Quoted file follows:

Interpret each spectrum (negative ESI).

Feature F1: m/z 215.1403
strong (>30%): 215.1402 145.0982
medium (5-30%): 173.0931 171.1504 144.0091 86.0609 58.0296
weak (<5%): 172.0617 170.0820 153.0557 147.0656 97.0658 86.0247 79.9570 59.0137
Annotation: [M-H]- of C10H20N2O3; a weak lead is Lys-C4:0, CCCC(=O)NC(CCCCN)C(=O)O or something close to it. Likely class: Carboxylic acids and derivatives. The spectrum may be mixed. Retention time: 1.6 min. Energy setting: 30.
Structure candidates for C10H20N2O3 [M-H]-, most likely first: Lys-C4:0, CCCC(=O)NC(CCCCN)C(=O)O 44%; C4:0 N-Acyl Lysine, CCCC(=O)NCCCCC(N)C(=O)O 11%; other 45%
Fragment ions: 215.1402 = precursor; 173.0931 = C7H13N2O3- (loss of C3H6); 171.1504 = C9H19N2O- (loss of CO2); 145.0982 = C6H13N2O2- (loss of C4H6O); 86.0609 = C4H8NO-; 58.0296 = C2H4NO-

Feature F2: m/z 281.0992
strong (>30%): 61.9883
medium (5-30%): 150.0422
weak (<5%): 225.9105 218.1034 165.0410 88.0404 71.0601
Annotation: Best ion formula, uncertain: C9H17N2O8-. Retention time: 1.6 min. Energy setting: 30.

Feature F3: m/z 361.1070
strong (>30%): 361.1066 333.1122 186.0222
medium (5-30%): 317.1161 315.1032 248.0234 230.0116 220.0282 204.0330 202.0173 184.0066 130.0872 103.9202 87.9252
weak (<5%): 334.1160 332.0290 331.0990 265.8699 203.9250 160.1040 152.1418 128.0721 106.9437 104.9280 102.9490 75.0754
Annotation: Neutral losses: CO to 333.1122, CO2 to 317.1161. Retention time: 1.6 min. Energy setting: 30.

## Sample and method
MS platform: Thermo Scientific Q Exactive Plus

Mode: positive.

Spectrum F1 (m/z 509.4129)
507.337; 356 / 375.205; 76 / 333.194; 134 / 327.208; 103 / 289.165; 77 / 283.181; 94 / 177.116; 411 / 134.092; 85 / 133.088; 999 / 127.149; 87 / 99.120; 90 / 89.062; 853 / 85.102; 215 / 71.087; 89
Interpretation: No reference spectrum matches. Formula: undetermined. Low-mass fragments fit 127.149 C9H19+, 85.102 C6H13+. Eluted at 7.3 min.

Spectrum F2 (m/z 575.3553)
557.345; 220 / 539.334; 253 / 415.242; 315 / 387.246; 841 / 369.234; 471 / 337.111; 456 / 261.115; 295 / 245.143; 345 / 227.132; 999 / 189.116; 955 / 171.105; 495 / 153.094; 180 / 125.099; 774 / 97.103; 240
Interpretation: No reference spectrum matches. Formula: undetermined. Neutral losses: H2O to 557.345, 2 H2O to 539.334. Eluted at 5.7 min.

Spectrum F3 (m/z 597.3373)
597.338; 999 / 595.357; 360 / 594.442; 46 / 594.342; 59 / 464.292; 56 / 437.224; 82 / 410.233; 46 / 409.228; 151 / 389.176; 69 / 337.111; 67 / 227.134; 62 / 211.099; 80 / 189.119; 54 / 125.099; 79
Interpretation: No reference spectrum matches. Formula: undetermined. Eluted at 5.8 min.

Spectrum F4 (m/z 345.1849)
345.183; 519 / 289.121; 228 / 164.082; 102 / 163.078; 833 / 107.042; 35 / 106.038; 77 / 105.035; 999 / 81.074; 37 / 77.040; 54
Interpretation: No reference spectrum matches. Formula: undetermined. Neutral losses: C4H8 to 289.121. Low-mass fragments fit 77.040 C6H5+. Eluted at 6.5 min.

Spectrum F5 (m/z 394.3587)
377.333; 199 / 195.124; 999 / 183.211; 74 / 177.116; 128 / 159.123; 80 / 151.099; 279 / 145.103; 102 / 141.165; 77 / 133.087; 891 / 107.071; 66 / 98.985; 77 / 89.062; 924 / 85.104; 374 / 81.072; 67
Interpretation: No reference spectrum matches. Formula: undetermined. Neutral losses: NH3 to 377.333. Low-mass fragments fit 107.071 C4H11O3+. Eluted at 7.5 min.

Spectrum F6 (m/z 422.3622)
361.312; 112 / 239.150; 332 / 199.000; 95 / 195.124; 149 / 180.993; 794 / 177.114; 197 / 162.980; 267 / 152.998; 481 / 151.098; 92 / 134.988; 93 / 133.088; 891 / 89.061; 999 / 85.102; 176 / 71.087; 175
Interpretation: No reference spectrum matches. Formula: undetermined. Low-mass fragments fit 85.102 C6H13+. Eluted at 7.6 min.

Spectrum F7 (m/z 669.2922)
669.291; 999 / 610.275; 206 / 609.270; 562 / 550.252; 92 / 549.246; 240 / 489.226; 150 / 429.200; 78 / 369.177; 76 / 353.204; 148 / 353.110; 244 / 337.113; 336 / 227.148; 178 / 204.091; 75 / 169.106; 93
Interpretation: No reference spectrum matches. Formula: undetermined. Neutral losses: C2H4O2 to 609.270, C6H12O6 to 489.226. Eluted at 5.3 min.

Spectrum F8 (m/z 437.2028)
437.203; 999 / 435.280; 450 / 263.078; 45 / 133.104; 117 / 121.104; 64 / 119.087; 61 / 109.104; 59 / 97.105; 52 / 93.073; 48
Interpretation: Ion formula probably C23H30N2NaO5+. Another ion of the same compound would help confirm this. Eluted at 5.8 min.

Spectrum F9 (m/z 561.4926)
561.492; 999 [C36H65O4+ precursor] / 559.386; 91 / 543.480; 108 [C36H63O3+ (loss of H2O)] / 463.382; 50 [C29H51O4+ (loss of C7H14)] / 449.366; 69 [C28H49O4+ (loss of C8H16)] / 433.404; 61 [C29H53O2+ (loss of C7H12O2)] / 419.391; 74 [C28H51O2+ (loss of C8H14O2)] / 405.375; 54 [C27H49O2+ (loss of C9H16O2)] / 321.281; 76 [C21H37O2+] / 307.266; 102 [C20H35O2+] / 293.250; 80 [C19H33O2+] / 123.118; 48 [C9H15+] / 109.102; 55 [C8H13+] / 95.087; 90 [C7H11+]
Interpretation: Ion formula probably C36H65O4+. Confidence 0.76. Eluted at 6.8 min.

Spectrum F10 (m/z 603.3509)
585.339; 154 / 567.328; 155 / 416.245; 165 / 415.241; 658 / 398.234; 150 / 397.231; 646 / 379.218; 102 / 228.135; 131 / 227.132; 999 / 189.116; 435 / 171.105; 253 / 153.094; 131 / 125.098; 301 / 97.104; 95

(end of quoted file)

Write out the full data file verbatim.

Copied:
Interpret each spectrum (negative ESI).

Feature F1: m/z 215.1403
strong (>30%): 215.1402 145.0982
medium (5-30%): 173.0931 171.1504 144.0091 86.0609 58.0296
weak (<5%): 172.0617 170.0820 153.0557 147.0656 97.0658 86.0247 79.9570 59.0137
Annotation: [M-H]- of C10H20N2O3; a weak lead is Lys-C4:0, CCCC(=O)NC(CCCCN)C(=O)O or something close to it. Likely class: Carboxylic acids and derivatives. The spectrum may be mixed. Retention time: 1.6 min. Energy setting: 30.
Structure candidates for C10H20N2O3 [M-H]-, most likely first: Lys-C4:0, CCCC(=O)NC(CCCCN)C(=O)O 44%; C4:0 N-Acyl Lysine, CCCC(=O)NCCCCC(N)C(=O)O 11%; other 45%
Fragment ions: 215.1402 = precursor; 173.0931 = C7H13N2O3- (loss of C3H6); 171.1504 = C9H19N2O- (loss of CO2); 145.0982 = C6H13N2O2- (loss of C4H6O); 86.0609 = C4H8NO-; 58.0296 = C2H4NO-

Feature F2: m/z 281.0992
strong (>30%): 61.9883
medium (5-30%): 150.0422
weak (<5%): 225.9105 218.1034 165.0410 88.0404 71.0601
Annotation: Best ion formula, uncertain: C9H17N2O8-. Retention time: 1.6 min. Energy setting: 30.

Feature F3: m/z 361.1070
strong (>30%): 361.1066 333.1122 186.0222
medium (5-30%): 317.1161 315.1032 248.0234 230.0116 220.0282 204.0330 202.0173 184.0066 130.0872 103.9202 87.9252
weak (<5%): 334.1160 332.0290 331.0990 265.8699 203.9250 160.1040 152.1418 128.0721 106.9437 104.9280 102.9490 75.0754
Annotation: Neutral losses: CO to 333.1122, CO2 to 317.1161. Retention time: 1.6 min. Energy setting: 30.

## Sample and method
MS platform: Thermo Scientific Q Exactive Plus

Mode: positive.

Spectrum F1 (m/z 509.4129)
507.337; 356 / 375.205; 76 / 333.194; 134 / 327.208; 103 / 289.165; 77 / 283.181; 94 / 177.116; 411 / 134.092; 85 / 133.088; 999 / 127.149; 87 / 99.120; 90 / 89.062; 853 / 85.102; 215 / 71.087; 89
Interpretation: No reference spectrum matches. Formula: undetermined. Low-mass fragments fit 127.149 C9H19+, 85.102 C6H13+. Eluted at 7.3 min.

Spectrum F2 (m/z 575.3553)
557.345; 220 / 539.334; 253 / 415.242; 315 / 387.246; 841 / 369.234; 471 / 337.111; 456 / 261.115; 295 / 245.143; 345 / 227.132; 999 / 189.116; 955 / 171.105; 495 / 153.094; 180 / 125.099; 774 / 97.103; 240
Interpretation: No reference spectrum matches. Formula: undetermined. Neutral losses: H2O to 557.345, 2 H2O to 539.334. Eluted at 5.7 min.

Spectrum F3 (m/z 597.3373)
597.338; 999 / 595.357; 360 / 594.442; 46 / 594.342; 59 / 464.292; 56 / 437.224; 82 / 410.233; 46 / 409.228; 151 / 389.176; 69 / 337.111; 67 / 227.134; 62 / 211.099; 80 / 189.119; 54 / 125.099; 79
Interpretation: No reference spectrum matches. Formula: undetermined. Eluted at 5.8 min.

Spectrum F4 (m/z 345.1849)
345.183; 519 / 289.121; 228 / 164.082; 102 / 163.078; 833 / 107.042; 35 / 106.038; 77 / 105.035; 999 / 81.074; 37 / 77.040; 54
Interpretation: No reference spectrum matches. Formula: undetermined. Neutral losses: C4H8 to 289.121. Low-mass fragments fit 77.040 C6H5+. Eluted at 6.5 min.

Spectrum F5 (m/z 394.3587)
377.333; 199 / 195.124; 999 / 183.211; 74 / 177.116; 128 / 159.123; 80 / 151.099; 279 / 145.103; 102 / 141.165; 77 / 133.087; 891 / 107.071; 66 / 98.985; 77 / 89.062; 924 / 85.104; 374 / 81.072; 67
Interpretation: No reference spectrum matches. Formula: undetermined. Neutral losses: NH3 to 377.333. Low-mass fragments fit 107.071 C4H11O3+. Eluted at 7.5 min.

Spectrum F6 (m/z 422.3622)
361.312; 112 / 239.150; 332 / 199.000; 95 / 195.124; 149 / 180.993; 794 / 177.114; 197 / 162.980; 267 / 152.998; 481 / 151.098; 92 / 134.988; 93 / 133.088; 891 / 89.061; 999 / 85.102; 176 / 71.087; 175
Interpretation: No reference spectrum matches. Formula: undetermined. Low-mass fragments fit 85.102 C6H13+. Eluted at 7.6 min.

Spectrum F7 (m/z 669.2922)
669.291; 999 / 610.275; 206 / 609.270; 562 / 550.252; 92 / 549.246; 240 / 489.226; 150 / 429.200; 78 / 369.177; 76 / 353.204; 148 / 353.110; 244 / 337.113; 336 / 227.148; 178 / 204.091; 75 / 169.106; 93
Interpretation: No reference spectrum matches. Formula: undetermined. Neutral losses: C2H4O2 to 609.270, C6H12O6 to 489.226. Eluted at 5.3 min.

Spectrum F8 (m/z 437.2028)
437.203; 999 / 435.280; 450 / 263.078; 45 / 133.104; 117 / 121.104; 64 / 119.087; 61 / 109.104; 59 / 97.105; 52 / 93.073; 48
Interpretation: Ion formula probably C23H30N2NaO5+. Another ion of the same compound would help confirm this. Eluted at 5.8 min.

Spectrum F9 (m/z 561.4926)
561.492; 999 [C36H65O4+ precursor] / 559.386; 91 / 543.480; 108 [C36H63O3+ (loss of H2O)] / 463.382; 50 [C29H51O4+ (loss of C7H14)] / 449.366; 69 [C28H49O4+ (loss of C8H16)] / 433.404; 61 [C29H53O2+ (loss of C7H12O2)] / 419.391; 74 [C28H51O2+ (loss of C8H14O2)] / 405.375; 54 [C27H49O2+ (loss of C9H16O2)] / 321.281; 76 [C21H37O2+] / 307.266; 102 [C20H35O2+] / 293.250; 80 [C19H33O2+] / 123.118; 48 [C9H15+] / 109.102; 55 [C8H13+] / 95.087; 90 [C7H11+]
Interpretation: Ion formula probably C36H65O4+. Confidence 0.76. Eluted at 6.8 min.

Spectrum F10 (m/z 603.3509)
585.339; 154 / 567.328; 155 / 416.245; 165 / 415.241; 658 / 398.234; 150 / 397.231; 646 / 379.218; 102 / 228.135; 131 / 227.132; 999 / 189.116; 435 / 171.105; 253 / 153.094; 131 / 125.098; 301 / 97.104; 95